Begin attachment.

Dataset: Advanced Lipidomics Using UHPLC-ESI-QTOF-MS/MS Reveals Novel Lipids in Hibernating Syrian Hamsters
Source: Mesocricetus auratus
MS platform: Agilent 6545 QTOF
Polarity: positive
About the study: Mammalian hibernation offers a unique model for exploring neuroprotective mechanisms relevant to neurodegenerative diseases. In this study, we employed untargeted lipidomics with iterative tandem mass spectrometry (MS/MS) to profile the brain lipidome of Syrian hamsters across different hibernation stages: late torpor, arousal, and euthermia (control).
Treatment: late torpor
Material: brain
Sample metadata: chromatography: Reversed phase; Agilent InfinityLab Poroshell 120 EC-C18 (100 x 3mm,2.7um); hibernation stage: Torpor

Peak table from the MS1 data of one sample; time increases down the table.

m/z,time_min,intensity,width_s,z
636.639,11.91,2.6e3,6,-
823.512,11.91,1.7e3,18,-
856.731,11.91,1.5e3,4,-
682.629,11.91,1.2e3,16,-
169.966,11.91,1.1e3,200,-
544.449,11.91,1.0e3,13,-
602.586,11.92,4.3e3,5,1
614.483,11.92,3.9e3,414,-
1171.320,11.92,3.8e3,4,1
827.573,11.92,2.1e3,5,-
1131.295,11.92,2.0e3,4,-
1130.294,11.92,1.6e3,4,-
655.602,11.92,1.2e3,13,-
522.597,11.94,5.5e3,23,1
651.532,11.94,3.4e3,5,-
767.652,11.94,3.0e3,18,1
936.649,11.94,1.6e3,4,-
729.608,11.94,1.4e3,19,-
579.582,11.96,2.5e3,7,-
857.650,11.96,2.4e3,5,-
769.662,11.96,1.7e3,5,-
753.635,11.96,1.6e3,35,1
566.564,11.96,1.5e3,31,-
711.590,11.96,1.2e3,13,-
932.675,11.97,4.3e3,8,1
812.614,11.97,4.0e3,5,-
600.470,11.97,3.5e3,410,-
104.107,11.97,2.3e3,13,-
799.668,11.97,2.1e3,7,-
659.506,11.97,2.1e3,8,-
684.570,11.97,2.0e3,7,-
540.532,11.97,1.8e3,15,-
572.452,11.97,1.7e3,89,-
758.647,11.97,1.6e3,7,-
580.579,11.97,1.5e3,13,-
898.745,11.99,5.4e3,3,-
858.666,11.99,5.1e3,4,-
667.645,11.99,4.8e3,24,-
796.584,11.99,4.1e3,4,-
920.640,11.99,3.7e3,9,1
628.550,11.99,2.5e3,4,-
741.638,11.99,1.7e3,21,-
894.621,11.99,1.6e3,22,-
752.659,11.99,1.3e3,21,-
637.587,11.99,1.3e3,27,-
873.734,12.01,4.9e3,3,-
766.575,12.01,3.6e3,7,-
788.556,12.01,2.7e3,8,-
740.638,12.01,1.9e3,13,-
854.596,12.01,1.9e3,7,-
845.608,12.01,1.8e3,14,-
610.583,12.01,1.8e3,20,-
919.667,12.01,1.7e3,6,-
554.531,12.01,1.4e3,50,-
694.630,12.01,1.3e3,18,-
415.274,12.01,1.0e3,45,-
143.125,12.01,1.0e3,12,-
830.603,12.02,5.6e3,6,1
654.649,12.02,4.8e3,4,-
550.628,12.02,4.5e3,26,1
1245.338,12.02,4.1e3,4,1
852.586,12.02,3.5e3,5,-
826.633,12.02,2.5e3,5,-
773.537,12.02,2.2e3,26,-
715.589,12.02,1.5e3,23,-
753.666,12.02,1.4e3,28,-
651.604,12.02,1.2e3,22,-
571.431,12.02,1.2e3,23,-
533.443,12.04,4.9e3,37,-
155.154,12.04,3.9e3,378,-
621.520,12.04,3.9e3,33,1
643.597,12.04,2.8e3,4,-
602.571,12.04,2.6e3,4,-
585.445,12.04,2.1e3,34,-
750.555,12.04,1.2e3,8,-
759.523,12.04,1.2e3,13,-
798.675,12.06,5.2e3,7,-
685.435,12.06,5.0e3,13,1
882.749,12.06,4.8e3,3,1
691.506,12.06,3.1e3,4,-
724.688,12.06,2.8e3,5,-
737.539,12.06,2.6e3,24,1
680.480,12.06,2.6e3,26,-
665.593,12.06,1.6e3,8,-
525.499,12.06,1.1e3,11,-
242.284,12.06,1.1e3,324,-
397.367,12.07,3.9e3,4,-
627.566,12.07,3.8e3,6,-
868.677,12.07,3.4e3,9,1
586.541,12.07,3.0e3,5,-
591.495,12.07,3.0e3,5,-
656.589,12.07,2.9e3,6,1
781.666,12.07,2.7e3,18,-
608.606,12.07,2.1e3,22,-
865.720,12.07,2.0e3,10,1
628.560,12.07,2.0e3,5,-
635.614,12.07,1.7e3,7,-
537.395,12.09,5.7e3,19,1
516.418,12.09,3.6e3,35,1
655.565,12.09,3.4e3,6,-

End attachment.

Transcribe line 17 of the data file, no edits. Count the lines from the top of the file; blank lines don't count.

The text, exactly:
602.586,11.92,4.3e3,5,1